Senator John McCain (R-Arizona) just got medical leave to fly back from his home state in time for the Senate healthcare bill vote on Tuesday.

“Senator McCain looks forward to returning to the United States Senate tomorrow to continue working on important legislation, including health care reform, the National Defense Authorization Act, and new sanctions on Russia, Iran, and North Korea,” read a statement issued by his office on Monday evening.

As NBC News reported earlier tonight, the Senate’s vote to repeal the Affordable Care Act — also commonly known as Obamacare — will require every available vote to obtain the 50 votes necessary to pass it. Senator McCain, who recently underwent surgery to remove an “aggressive” brain tumor, has expressed concerns about the bill, but is more likely to vote for the measure than against it.

The bill itself is fraught with controversy, as current estimates from the Urban Institute and the Tax Policy Center show that the bill would throw as many as 25 million people off of their current health insurance plans if the Senate’s Better Care Reconciliation Act (Trumpcare) is signed into law, and reduce federal funding for Medicaid by almost 33 percent on average for all 50 states.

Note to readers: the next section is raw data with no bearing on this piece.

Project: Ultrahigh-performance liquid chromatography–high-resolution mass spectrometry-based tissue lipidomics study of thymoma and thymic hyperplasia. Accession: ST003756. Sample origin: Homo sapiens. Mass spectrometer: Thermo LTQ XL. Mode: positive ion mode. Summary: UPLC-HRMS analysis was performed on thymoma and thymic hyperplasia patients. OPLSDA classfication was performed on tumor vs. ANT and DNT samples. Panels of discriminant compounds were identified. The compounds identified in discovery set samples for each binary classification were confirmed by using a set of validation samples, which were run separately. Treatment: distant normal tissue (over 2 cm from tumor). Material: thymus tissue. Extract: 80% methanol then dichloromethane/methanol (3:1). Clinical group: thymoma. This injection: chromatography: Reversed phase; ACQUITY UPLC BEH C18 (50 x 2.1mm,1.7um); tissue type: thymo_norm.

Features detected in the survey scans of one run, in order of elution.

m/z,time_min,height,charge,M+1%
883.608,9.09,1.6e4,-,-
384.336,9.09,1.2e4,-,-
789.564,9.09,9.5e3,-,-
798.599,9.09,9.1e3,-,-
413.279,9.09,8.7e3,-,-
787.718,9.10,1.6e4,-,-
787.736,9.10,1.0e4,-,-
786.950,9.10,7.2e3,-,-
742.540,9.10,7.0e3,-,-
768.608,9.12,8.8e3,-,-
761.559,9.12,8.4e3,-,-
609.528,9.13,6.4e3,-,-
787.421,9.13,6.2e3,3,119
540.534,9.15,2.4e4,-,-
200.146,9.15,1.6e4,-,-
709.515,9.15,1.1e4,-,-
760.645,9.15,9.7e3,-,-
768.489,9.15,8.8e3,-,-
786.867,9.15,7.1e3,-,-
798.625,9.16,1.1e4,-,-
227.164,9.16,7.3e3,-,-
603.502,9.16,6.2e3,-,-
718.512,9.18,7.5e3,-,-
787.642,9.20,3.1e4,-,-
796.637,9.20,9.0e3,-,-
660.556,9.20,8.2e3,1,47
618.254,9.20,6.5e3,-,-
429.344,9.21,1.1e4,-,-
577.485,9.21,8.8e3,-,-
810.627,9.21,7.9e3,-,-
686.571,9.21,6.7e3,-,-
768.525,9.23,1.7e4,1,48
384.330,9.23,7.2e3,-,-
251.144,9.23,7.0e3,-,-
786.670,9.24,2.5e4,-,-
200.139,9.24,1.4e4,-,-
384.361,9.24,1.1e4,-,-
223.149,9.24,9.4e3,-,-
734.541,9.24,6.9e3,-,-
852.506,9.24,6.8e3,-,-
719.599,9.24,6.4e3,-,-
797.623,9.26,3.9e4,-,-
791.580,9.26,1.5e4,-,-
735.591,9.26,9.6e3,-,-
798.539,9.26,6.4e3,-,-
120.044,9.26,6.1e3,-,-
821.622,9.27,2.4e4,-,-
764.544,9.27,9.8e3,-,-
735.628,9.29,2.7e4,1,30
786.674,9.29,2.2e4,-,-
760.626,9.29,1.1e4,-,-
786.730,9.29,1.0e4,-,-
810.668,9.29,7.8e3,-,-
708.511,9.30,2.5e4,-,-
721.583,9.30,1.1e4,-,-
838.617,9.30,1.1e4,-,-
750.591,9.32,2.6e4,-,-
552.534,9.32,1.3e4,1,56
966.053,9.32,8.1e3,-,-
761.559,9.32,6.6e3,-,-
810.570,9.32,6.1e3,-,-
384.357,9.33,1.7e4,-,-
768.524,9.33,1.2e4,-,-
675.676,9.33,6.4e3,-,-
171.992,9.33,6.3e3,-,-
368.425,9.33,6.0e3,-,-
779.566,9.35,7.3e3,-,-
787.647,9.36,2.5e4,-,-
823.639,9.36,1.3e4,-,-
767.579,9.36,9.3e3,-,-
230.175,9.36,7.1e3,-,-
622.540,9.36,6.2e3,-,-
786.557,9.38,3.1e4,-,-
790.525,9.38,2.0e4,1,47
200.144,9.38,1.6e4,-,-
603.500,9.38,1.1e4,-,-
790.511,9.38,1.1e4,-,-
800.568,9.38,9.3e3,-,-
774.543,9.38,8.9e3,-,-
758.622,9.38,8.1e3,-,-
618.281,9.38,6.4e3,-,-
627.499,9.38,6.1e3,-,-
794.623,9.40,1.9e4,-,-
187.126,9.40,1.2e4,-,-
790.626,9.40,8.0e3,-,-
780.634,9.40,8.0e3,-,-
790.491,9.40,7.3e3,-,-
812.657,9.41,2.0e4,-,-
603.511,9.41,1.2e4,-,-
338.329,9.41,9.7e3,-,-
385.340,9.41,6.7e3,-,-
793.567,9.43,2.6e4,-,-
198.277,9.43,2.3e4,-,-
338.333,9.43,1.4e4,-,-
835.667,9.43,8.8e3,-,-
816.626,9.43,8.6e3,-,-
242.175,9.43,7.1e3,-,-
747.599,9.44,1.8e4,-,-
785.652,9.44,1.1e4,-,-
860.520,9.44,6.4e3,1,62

Senate Majority Leader Mitch McConnell (R-Kentucky) is aiming to pass the bill via the budget reconciliation process, as that allows Republicans to bypass the typical 60-vote threshold needed to get a floor vote on any given legislation. With 50 Republicans on board, Vice President Mike Pence can cast the tie-breaking vote to send the bill to the House.

However, it’s not certain that Republicans will even get 50 votes, even with Senator McCain flying back to DC to cast his vote. McConnell can only afford to have two Republicans vote “no,” as three or more would leave the caucus short of the votes necessary for passage. Currently, Senators Susan Collins (R-Maine) and Lisa Murkowski (R-Alaska) are likely to vote against the measure.

Other potential holdouts include Senators Rob Portman (R-Ohio), Rand Paul (R-Kentucky), Shelley Moore Capito (R-West Virginia), Mike Lee (R-Utah), and Dean Heller (R-Nevada), who haven’t given a hard commit to the bill as of this writing. The Washington Post assembled this graphic to show Republican senators currently opposed to the bill, and others who are on the fence.

 

Michael Boone is a freelance journalist and columnist writing about politics, government, race, and media. He graduated from Texas Southern University’s School of Communication, and lives in Houston’s Third Ward.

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